According to home insurance provider Hippo, over half of insurance customers would rather go to the dentist than communicate with their provider. This type of sentiment provides a big business opportunity, however, as insurance increasingly becomes a direct-to-consumer (D2C) business. In the next few years, many believe that the large amounts of marketing and ad dollars traditionally spent to drive traffic to mobile apps and websites will struggle to turn web visits into customers.
Insurance carriers, now more than ever, are afforded the opportunity to address friction within the customer journey as customers expect a transparent and more intuitive experience. Today’s insurance consumer embraces the right engagement at the right time. Providing certainty and clarity to customers reduces anxiety and hesitation and drives success for the customer and the business.
In 2013, Geico’s marketing budget topped $1 billion, with a majority of spending on advertising. Not much has changed. D2C newcomers have acquired early customers with design-first thinking, an emphasis on lower prices and more modern policy terms. But the approaches are meant to acquire customers; neither focuses much on engaging the customer.
According to a recent Watermark customer experience survey, CX leaders outperformed the broader market, generating a total return that was 45 points higher than the S&P 500 Index. And customer experience leaders generated a total cumulative return that was nearly three times greater than that of the “Customer Experience Laggards.” Those are numbers any CEO of a traditional insurance company or founder of a major insurtech can rally behind.
How insurance can embrace a different type of customer acquisition
For legacy insurers and a more D2C model, customer experience represents a fundamental and essential shift in mindset. By providing the lower-friction, more customer-centric experience that today’s consumers prefer, legacy insurers and insurtechs can modernize their position in the market. This can all be done by guiding the customer’s experience online through engagement.
See also: How to Earn Consumers’ Trust
Tom Super, director of J.D. Power’s insurance practice, recently noted that, “According to our 2019 J.D. Power Digital Experience Study, 37% of consumers have never spoken with their agent, and one in 10 consumers report they have never interacted with their insurance company at all.”
This clearly leaves a lot of room to grow customer engagement, and the insurance industry should look more closely at how it calculates customer lifetime value (CLV). There is an opportunity to understand where exactly customer engagement produces sales. For insurtechs and legacy providers alike, the question has become: How do you think about engagement when your customers don’t really want to be there or don’t understand exactly where to go? This is a lot different than typical direct-to-consumer marketing and brand challenges.
Creating a more direct customer experience
To win in this fast-evolving insurance marketplace, providers of all types will need to move quickly beyond branding and focus on the customer experience. The first few seconds are critical—as are all the seconds that follow. Customers will need constant reassurance that things will be explained, the next steps will be clear and the company is there for you.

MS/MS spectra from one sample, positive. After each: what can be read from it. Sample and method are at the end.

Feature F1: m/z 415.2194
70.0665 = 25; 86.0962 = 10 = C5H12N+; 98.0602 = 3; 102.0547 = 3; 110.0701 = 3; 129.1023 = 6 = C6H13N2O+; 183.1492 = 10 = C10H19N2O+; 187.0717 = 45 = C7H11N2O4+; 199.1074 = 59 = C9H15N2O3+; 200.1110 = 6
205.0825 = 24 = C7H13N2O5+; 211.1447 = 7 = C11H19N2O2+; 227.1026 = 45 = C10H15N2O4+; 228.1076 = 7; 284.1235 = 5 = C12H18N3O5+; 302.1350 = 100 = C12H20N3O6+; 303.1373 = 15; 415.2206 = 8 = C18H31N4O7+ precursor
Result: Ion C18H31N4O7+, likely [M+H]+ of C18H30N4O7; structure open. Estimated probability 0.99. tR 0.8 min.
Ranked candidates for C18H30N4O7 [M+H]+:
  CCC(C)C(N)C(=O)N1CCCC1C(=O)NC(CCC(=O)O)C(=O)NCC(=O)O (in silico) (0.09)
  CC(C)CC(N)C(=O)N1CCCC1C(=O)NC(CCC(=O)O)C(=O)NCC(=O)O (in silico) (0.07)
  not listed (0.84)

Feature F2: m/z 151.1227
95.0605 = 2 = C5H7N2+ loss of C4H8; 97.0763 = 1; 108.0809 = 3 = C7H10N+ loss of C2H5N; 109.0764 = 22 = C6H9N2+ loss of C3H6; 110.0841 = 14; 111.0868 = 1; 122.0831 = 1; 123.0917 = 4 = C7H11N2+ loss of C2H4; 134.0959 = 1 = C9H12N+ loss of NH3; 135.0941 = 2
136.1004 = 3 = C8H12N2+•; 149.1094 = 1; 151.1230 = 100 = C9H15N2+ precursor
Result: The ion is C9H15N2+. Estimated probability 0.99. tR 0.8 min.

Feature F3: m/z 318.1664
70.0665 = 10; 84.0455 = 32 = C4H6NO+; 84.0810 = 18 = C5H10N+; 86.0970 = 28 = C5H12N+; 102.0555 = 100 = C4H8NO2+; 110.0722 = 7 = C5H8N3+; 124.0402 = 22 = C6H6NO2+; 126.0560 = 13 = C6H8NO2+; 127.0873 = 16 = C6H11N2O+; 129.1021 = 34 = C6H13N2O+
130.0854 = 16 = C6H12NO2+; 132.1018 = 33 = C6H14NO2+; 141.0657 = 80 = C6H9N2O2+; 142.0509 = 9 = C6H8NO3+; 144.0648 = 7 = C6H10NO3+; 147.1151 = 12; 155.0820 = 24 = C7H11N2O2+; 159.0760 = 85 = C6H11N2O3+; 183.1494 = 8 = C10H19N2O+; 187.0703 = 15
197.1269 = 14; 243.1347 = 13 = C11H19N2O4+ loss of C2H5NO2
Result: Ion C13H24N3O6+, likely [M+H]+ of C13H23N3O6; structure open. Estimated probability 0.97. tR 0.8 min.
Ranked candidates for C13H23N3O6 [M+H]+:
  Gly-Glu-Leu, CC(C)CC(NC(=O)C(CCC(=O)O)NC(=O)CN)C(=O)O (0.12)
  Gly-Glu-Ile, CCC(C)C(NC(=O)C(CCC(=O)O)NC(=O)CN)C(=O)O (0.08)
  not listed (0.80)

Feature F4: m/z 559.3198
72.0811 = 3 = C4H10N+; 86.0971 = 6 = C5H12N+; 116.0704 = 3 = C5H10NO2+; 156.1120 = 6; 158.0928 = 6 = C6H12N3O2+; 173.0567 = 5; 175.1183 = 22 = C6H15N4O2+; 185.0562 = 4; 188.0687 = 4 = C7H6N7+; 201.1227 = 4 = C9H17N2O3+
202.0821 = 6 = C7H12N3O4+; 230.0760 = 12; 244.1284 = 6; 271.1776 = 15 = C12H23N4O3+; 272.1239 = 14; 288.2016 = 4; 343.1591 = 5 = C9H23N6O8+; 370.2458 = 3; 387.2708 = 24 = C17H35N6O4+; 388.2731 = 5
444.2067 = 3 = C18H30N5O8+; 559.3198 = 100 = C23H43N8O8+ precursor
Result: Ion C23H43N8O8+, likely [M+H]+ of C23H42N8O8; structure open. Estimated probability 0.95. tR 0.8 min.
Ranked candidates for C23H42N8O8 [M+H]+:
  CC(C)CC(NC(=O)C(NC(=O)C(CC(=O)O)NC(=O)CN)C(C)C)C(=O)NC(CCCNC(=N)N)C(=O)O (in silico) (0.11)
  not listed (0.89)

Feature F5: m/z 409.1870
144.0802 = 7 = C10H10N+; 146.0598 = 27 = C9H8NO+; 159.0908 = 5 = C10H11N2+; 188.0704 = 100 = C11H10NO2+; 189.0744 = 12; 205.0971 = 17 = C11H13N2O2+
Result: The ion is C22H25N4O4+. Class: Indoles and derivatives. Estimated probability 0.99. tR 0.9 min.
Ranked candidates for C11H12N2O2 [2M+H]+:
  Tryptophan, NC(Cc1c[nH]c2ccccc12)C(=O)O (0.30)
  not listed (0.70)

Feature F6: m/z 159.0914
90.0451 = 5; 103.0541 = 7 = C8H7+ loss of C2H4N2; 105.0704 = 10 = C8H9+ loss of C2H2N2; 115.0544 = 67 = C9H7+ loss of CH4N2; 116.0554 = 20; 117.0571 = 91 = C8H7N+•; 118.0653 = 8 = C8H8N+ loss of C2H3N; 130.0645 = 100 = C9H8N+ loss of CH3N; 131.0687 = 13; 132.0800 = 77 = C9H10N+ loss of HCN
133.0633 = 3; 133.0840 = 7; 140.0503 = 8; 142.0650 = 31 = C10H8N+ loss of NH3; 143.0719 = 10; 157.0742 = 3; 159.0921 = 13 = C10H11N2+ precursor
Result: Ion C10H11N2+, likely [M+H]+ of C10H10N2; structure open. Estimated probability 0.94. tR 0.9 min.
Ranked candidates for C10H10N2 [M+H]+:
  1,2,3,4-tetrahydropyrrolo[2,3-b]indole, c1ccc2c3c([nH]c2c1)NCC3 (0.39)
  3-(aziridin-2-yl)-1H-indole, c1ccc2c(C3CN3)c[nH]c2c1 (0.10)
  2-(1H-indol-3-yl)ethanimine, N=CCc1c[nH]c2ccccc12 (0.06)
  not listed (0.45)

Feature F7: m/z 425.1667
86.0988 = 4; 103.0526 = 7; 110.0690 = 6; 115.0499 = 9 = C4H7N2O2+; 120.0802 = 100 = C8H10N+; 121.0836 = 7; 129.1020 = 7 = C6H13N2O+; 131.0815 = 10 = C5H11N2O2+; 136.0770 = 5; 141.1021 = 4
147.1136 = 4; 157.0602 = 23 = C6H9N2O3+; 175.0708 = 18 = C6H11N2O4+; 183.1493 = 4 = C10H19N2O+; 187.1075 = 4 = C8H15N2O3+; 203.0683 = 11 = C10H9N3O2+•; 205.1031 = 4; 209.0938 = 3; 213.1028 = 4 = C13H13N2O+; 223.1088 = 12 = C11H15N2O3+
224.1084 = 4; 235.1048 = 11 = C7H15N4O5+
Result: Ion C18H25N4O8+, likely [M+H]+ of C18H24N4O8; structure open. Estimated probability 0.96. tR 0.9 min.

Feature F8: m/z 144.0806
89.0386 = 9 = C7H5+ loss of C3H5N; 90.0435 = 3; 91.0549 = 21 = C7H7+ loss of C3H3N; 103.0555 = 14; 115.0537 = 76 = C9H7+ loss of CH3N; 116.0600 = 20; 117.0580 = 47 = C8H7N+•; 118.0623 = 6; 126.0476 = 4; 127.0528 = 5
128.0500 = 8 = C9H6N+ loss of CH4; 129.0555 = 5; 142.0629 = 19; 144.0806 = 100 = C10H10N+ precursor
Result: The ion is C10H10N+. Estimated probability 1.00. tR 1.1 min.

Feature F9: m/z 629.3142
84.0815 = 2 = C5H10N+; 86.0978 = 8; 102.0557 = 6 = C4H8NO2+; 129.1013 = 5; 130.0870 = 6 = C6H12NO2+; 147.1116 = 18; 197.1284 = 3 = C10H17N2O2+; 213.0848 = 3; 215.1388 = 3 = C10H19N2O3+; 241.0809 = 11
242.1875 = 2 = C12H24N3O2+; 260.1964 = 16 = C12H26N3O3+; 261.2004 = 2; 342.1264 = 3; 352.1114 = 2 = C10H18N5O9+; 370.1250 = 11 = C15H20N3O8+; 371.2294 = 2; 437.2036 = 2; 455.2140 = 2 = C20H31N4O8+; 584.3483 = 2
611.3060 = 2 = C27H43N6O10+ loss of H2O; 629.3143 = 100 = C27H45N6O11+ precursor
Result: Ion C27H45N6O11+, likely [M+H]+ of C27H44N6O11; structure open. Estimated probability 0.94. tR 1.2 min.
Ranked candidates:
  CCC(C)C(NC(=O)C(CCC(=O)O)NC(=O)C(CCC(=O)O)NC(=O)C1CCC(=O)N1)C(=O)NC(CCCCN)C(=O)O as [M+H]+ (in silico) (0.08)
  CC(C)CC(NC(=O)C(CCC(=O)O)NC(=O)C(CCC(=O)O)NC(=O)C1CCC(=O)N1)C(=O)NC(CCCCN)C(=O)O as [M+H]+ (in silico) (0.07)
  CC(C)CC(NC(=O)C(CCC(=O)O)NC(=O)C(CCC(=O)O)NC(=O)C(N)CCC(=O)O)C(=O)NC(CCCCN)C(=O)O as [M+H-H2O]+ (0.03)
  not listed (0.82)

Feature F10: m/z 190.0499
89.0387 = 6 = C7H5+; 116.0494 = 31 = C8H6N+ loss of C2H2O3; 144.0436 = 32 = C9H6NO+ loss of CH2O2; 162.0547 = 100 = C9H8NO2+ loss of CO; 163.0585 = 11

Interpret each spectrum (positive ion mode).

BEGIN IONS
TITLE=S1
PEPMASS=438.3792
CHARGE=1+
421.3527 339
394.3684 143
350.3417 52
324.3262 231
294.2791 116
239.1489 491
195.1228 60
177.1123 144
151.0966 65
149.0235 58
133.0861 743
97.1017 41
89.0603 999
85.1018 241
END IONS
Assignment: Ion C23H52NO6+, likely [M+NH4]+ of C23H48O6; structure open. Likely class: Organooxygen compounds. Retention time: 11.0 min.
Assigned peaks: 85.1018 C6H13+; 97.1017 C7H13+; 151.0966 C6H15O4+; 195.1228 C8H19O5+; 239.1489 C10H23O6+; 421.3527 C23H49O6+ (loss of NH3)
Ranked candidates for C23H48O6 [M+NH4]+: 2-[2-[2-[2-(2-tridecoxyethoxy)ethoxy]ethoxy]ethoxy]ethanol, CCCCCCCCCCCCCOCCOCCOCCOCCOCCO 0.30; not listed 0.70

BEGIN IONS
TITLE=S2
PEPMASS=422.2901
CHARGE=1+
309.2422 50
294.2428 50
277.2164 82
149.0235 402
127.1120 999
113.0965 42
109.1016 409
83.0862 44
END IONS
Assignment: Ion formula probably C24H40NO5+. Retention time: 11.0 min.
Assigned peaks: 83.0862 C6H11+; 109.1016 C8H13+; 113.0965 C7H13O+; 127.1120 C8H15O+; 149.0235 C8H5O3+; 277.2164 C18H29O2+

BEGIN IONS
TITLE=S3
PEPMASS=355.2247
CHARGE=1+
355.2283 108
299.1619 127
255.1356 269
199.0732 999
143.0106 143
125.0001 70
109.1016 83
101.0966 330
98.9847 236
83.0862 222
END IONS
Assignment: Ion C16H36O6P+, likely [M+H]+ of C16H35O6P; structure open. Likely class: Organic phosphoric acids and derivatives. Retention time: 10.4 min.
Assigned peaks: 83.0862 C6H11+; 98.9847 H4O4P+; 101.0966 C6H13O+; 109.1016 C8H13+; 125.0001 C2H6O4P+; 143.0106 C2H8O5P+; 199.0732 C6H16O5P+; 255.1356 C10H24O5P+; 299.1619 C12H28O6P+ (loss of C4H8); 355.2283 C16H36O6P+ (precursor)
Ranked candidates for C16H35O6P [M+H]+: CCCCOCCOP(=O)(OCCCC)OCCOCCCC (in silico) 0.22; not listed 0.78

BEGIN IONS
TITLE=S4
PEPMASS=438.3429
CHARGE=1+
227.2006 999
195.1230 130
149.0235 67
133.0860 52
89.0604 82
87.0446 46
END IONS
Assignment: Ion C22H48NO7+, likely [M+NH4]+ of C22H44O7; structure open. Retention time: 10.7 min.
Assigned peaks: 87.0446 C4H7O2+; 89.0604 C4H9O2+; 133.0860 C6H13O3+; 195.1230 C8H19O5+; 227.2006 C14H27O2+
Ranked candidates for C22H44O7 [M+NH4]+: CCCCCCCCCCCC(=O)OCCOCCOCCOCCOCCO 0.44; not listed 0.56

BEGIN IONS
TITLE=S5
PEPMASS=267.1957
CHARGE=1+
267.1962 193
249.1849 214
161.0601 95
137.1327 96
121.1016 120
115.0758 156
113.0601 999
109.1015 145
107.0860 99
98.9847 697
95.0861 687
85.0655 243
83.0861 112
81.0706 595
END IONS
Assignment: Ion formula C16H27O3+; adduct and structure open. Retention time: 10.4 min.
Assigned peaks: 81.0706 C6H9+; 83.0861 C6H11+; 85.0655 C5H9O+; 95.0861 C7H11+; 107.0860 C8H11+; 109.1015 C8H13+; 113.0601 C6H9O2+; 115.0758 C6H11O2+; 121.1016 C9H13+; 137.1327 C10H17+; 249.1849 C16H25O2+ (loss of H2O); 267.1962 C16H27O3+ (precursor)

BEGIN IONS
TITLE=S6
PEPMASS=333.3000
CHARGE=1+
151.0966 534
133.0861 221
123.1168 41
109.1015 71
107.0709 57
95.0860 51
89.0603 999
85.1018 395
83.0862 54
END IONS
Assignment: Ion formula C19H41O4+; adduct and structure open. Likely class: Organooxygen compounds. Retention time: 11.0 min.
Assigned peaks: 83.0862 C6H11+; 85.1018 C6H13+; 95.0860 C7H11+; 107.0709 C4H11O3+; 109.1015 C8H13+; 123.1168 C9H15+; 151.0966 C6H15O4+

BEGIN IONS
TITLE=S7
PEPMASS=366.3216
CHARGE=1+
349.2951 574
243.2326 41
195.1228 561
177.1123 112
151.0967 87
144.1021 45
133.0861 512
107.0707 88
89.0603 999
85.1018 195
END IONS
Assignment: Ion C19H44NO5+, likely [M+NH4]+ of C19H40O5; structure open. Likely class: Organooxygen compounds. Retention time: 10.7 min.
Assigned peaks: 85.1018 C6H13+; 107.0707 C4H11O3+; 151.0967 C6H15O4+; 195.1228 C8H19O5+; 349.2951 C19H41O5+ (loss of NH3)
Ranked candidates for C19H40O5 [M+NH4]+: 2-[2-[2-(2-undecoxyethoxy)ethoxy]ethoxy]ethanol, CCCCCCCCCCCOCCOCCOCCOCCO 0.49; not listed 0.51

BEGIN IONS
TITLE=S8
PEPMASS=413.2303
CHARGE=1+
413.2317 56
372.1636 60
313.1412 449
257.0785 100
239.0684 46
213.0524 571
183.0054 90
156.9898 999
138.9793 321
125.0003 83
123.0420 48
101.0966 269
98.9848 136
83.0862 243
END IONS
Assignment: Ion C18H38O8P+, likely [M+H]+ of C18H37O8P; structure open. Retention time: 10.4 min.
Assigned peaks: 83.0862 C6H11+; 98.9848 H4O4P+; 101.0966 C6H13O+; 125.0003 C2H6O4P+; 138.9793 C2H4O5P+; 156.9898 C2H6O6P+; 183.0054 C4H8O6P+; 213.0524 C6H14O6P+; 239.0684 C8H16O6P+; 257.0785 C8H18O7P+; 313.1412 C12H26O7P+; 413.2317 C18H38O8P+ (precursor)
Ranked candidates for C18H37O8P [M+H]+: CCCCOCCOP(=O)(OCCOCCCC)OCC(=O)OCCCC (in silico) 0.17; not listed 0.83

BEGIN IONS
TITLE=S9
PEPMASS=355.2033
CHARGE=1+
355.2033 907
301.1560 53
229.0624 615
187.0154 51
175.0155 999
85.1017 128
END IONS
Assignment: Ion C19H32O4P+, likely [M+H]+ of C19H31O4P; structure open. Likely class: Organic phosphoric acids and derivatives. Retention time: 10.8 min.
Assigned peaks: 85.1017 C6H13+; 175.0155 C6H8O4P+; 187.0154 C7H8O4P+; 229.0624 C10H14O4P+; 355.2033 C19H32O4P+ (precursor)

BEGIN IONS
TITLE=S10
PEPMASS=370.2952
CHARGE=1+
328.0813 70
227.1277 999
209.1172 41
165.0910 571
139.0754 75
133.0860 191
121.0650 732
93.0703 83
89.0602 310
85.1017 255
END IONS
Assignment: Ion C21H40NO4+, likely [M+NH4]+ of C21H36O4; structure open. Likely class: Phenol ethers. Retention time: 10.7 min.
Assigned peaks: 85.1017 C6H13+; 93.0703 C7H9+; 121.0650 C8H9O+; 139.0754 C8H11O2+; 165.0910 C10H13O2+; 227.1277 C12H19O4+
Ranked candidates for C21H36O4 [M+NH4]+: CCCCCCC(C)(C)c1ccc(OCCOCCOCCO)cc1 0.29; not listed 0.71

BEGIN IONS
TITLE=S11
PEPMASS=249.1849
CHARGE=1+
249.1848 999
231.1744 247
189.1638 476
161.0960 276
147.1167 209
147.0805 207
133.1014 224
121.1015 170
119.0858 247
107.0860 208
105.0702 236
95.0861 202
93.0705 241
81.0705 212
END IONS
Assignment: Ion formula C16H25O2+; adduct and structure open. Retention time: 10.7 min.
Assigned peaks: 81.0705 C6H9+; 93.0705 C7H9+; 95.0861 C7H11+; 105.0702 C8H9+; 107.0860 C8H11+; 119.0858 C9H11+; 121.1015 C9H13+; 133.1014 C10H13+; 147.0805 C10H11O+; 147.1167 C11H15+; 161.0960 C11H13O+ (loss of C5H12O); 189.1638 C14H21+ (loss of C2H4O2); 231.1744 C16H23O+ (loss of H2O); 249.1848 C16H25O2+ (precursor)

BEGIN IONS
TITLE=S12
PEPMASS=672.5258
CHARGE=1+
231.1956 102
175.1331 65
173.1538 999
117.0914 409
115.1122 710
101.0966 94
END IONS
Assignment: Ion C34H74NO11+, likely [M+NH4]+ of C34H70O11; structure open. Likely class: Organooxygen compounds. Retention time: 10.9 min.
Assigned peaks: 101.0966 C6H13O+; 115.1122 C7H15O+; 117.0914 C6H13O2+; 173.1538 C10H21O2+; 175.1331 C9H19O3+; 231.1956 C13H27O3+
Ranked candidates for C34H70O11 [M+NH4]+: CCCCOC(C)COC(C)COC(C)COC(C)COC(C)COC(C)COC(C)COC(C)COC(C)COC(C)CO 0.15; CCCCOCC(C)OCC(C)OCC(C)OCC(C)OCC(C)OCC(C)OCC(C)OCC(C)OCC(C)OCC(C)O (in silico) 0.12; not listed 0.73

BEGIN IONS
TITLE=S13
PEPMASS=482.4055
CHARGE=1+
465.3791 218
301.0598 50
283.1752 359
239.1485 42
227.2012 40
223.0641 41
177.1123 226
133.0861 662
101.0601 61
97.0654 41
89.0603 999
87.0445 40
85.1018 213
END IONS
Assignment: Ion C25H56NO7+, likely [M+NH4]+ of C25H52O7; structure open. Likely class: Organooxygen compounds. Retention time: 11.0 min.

The key to Guided Digital Commerce is automation for the majority of contacts and preserving your live channels for more complex inquiries. If you can give the customer the right answer to a concern the overwhelming majority of the time, you can deploy a profitable engagement solution that can reach all of your customers instead of just a few. In sometimes opaque insurance products, this is key to building effective customer engagement that supports money spent on the brand.
In practical terms, this means providing relevant guidance to help customers complete their onsite journey quickly and easily. Site design and golf tournament sponsorships are only the beginning. From the moment the customer lands on the home page, the provider should watch for signs of hesitation, struggle or opportunity. Site analytics can help the insurer understand the nature of hesitance as well as how to address it. If visitors tend to get stuck at a given point in the process, offer relevant information in context, explaining what to do and what to expect next. Keeping the customer within the digital channel and increasing self-sufficiency is good for the customer and good for business. Anticipate and act on customer behavior in real time. In a sense, be the best possible kind of insurance agent: one who’s clear, helpful and attentive to the customer’s needs but never pushy.
See also: How Insurtechs Can Win Consumers’ Trust
Branding, data science, risk-pricing, terms, customer reviews—these are all part of the mix for competitive success. But none of it matters if you can’t keep customers on your site long enough to see what sets you apart. By offering a new and better kind of engagement experience, insurance can start changing customer perceptions from the moment they arrive. When customers are guided to the information they need to make confident buying decisions, they’re more likely to bind policies, give accurate information to enable accurate risk calculation, update their coverage and generate revenue for the business. And that sure beats a trip to the dentist.